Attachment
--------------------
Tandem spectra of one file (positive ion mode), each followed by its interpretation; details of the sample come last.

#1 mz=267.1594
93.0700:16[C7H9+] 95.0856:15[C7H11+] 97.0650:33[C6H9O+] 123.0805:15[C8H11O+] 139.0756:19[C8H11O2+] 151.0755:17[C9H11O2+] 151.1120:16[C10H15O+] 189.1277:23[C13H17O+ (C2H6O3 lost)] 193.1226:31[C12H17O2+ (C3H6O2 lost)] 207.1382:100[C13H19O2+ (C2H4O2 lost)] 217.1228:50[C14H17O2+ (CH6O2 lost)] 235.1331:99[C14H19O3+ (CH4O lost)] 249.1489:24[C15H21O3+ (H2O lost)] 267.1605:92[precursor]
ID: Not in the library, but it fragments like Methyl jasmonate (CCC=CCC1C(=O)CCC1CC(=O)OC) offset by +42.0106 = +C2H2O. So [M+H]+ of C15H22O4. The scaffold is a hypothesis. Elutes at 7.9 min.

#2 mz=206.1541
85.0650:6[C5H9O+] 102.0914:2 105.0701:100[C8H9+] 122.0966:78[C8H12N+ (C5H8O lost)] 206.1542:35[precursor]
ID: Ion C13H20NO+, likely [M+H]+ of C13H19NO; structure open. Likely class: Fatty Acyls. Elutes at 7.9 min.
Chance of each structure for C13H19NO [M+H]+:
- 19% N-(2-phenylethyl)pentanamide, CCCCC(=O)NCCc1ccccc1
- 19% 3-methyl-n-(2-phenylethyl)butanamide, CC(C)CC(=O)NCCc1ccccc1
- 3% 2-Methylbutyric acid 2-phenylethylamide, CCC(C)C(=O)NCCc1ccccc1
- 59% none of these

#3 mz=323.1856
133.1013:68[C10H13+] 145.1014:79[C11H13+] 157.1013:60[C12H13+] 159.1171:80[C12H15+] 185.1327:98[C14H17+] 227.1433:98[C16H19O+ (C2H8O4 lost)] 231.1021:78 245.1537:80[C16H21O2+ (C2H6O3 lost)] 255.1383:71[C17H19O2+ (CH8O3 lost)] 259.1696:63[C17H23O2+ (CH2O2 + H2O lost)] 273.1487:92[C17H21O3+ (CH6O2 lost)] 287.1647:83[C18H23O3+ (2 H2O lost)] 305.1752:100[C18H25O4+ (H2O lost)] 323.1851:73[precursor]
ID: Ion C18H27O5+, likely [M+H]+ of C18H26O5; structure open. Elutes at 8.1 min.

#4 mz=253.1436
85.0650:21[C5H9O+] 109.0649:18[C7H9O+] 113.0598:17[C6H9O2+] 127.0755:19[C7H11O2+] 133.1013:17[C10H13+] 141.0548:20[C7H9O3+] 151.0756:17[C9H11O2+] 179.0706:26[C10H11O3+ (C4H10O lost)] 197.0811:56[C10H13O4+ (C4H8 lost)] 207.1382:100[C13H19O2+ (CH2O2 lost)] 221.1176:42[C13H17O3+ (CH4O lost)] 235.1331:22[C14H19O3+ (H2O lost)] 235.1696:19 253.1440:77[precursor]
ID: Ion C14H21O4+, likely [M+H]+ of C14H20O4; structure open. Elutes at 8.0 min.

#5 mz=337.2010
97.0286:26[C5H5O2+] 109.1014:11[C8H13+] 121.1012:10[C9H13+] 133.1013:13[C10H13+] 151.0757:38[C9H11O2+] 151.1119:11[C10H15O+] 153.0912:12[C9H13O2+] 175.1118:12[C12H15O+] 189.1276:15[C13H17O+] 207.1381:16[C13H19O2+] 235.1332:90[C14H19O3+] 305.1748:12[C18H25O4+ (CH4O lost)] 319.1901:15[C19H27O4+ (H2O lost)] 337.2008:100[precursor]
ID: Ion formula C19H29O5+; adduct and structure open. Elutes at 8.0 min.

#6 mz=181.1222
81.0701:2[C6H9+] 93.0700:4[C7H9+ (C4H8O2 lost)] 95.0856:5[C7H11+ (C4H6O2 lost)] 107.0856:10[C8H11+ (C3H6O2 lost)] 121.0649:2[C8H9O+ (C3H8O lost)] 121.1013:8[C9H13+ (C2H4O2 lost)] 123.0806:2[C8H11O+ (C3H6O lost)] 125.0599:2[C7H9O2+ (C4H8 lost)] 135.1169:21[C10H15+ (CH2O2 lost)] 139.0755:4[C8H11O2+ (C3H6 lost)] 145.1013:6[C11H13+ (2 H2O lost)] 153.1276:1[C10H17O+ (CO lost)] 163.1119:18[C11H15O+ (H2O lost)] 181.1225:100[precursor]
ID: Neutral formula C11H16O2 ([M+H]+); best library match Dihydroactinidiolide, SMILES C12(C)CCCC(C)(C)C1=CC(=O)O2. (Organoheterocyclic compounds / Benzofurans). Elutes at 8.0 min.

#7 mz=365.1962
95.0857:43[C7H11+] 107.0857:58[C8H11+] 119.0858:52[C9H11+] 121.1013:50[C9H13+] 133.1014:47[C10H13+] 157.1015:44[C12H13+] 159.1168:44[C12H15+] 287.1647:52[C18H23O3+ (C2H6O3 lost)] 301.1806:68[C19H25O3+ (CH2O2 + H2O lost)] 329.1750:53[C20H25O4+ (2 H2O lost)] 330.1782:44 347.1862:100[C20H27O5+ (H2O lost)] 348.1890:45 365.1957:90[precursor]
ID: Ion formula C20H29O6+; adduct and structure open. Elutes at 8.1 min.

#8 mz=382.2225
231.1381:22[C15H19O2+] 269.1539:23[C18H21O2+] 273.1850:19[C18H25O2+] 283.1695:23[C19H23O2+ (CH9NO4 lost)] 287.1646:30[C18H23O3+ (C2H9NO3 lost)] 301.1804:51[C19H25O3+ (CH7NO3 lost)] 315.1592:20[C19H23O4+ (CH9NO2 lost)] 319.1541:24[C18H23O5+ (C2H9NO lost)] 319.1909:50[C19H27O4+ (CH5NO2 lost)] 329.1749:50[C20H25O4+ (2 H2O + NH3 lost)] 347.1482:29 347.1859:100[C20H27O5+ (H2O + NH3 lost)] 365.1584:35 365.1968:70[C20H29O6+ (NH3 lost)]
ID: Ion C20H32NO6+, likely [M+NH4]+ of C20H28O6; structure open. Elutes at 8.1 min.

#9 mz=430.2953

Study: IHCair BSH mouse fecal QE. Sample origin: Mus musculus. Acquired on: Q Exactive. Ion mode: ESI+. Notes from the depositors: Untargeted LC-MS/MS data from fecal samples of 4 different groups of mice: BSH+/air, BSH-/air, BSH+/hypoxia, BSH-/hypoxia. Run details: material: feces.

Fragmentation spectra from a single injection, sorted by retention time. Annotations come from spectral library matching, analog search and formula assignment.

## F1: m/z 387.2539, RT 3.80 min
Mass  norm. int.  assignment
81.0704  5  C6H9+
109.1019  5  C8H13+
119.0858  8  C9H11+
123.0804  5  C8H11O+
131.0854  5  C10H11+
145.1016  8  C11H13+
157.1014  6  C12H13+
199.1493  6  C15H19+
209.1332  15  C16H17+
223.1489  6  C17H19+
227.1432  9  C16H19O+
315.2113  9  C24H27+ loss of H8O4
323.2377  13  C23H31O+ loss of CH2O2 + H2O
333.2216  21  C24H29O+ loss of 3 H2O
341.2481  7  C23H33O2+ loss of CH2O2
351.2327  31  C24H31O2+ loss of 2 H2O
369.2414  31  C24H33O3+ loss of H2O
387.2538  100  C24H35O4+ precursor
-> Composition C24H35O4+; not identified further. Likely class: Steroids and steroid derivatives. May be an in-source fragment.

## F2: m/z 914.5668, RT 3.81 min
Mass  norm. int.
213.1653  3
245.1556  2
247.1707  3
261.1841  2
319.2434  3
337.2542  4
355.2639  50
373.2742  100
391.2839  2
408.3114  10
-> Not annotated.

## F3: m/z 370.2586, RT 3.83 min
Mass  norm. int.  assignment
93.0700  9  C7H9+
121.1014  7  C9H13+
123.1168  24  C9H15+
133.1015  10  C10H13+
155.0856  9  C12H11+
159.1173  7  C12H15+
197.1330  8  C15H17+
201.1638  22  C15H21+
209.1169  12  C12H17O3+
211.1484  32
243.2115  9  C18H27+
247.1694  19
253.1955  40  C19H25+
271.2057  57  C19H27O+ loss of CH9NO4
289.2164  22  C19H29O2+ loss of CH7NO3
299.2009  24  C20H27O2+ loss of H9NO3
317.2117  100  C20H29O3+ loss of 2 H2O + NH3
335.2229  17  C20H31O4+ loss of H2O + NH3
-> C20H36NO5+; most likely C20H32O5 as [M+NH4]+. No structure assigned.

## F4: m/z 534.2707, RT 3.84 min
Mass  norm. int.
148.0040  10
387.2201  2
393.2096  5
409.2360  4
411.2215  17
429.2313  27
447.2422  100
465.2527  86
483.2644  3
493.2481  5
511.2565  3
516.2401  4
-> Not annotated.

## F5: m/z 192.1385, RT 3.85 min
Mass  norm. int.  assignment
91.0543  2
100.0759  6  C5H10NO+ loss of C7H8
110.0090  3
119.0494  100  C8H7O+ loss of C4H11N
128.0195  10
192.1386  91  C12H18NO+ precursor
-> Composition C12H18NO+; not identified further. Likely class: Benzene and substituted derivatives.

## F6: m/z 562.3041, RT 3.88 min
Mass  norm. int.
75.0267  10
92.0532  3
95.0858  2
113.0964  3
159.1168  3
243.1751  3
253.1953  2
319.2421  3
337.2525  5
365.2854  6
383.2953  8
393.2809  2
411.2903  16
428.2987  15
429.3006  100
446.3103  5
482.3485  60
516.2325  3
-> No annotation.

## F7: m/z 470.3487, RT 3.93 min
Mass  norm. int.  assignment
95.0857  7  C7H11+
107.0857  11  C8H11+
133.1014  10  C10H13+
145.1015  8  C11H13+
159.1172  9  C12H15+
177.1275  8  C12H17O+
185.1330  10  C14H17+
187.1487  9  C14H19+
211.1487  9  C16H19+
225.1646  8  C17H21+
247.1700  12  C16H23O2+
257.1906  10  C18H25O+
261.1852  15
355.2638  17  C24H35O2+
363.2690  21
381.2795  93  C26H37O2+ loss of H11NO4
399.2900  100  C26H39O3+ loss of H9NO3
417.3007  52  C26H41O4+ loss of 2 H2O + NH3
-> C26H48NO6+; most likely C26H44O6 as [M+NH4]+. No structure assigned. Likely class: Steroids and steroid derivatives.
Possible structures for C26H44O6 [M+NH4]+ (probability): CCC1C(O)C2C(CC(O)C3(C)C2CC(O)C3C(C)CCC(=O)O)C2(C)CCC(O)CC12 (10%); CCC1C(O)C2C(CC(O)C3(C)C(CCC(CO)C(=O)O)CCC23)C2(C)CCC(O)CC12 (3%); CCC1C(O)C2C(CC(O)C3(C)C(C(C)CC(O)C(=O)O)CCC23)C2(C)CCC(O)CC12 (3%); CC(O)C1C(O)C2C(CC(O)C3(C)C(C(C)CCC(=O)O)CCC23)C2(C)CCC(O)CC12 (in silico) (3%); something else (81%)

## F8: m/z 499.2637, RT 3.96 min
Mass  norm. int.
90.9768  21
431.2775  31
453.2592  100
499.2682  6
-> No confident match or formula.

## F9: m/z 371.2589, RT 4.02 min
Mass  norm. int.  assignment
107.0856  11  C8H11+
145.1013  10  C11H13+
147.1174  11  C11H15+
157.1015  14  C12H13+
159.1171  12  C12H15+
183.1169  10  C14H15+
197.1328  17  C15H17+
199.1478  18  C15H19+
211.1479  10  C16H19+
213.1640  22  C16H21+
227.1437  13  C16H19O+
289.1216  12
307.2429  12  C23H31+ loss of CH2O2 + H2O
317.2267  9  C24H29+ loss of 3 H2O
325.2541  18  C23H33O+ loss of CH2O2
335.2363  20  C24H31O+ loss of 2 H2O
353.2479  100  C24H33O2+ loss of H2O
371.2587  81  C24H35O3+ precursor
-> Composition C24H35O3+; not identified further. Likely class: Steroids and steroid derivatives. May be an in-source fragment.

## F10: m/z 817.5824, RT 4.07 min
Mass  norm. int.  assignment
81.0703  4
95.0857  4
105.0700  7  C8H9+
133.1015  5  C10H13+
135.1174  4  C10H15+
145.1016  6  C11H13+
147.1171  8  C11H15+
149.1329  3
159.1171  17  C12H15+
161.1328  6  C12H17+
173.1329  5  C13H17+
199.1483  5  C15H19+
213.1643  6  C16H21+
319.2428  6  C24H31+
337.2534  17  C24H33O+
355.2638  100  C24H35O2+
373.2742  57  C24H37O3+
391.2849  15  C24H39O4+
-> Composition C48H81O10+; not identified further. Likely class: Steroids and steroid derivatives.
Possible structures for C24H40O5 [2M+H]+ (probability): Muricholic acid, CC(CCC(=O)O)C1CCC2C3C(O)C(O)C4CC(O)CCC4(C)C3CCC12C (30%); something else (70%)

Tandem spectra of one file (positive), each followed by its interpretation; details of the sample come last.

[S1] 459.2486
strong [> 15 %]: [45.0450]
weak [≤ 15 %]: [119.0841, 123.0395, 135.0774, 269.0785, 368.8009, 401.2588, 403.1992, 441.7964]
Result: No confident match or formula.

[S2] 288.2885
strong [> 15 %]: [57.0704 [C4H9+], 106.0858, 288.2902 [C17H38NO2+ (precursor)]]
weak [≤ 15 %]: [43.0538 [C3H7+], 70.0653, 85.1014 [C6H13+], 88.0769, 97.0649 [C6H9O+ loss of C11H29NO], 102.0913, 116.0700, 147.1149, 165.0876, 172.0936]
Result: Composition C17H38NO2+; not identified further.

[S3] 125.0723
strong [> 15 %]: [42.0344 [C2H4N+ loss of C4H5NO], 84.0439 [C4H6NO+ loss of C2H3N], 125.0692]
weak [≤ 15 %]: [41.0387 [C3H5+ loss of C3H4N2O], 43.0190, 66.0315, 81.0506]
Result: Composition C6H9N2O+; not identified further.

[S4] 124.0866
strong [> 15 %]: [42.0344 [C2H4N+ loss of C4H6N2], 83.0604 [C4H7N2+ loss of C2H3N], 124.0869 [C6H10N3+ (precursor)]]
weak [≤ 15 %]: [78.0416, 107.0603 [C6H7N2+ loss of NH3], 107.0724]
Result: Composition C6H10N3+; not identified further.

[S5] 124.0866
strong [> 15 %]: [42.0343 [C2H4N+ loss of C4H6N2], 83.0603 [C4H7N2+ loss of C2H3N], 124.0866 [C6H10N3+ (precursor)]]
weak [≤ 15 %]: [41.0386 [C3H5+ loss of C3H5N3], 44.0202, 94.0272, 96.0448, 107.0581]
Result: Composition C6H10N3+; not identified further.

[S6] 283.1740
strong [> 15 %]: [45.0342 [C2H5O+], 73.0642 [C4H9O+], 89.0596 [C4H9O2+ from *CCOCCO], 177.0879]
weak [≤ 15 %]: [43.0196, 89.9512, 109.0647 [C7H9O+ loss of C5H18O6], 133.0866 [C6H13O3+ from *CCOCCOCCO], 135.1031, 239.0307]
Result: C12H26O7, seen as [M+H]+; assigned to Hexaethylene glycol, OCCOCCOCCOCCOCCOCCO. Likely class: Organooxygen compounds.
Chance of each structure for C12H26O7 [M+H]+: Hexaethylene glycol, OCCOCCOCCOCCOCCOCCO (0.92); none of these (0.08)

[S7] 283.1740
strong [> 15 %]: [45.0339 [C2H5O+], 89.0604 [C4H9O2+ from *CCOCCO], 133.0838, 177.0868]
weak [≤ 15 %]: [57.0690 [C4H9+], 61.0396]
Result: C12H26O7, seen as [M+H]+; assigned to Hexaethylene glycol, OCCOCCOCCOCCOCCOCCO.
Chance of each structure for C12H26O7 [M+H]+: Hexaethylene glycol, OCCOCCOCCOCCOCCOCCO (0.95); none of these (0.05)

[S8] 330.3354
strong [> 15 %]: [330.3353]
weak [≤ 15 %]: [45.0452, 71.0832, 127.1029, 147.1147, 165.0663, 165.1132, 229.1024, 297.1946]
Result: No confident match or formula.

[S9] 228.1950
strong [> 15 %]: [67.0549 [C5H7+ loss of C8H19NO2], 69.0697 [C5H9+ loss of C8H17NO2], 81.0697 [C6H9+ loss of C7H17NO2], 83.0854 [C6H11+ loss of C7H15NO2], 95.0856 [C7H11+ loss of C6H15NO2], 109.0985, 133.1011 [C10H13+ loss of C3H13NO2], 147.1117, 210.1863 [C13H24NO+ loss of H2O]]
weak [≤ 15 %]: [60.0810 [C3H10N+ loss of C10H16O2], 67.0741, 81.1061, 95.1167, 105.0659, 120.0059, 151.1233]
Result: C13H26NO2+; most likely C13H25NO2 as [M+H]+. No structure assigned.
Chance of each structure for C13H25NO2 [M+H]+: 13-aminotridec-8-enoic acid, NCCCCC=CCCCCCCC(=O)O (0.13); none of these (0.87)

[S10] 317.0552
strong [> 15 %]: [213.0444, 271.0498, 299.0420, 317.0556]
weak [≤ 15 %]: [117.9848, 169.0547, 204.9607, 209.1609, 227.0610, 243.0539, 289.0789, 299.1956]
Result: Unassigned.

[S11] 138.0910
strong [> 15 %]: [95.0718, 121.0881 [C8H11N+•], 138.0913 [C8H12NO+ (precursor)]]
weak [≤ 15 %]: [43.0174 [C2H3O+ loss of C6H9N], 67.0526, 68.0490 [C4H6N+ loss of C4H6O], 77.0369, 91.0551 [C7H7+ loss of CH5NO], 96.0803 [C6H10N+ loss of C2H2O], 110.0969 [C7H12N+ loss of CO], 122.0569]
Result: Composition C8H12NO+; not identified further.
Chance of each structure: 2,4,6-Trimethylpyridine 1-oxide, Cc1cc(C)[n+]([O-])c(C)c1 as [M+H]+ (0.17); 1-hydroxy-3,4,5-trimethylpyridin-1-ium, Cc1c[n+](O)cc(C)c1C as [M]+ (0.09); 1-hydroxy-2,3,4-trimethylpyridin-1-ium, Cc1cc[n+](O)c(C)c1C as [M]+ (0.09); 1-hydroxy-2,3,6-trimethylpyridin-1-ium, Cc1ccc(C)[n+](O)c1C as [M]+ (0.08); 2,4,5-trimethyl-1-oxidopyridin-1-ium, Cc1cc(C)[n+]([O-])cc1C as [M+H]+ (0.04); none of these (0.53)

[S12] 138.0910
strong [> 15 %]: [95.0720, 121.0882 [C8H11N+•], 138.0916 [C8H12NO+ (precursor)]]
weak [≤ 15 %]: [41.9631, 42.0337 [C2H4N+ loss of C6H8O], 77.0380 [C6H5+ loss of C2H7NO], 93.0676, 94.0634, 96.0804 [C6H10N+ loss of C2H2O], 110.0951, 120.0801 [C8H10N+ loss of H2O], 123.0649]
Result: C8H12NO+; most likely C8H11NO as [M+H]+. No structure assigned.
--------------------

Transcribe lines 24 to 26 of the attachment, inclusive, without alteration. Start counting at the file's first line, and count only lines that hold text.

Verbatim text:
ID: Neutral formula C11H16O2 ([M+H]+); best library match Dihydroactinidiolide, SMILES C12(C)CCCC(C)(C)C1=CC(=O)O2. (Organoheterocyclic compounds / Benzofurans). Elutes at 8.0 min.

#7 mz=365.1962
95.0857:43[C7H11+] 107.0857:58[C8H11+] 119.0858:52[C9H11+] 121.1013:50[C9H13+] 133.1014:47[C10H13+] 157.1015:44[C12H13+] 159.1168:44[C12H15+] 287.1647:52[C18H23O3+ (C2H6O3 lost)] 301.1806:68[C19H25O3+ (CH2O2 + H2O lost)] 329.1750:53[C20H25O4+ (2 H2O lost)] 330.1782:44 347.1862:100[C20H27O5+ (H2O lost)] 348.1890:45 365.1957:90[precursor]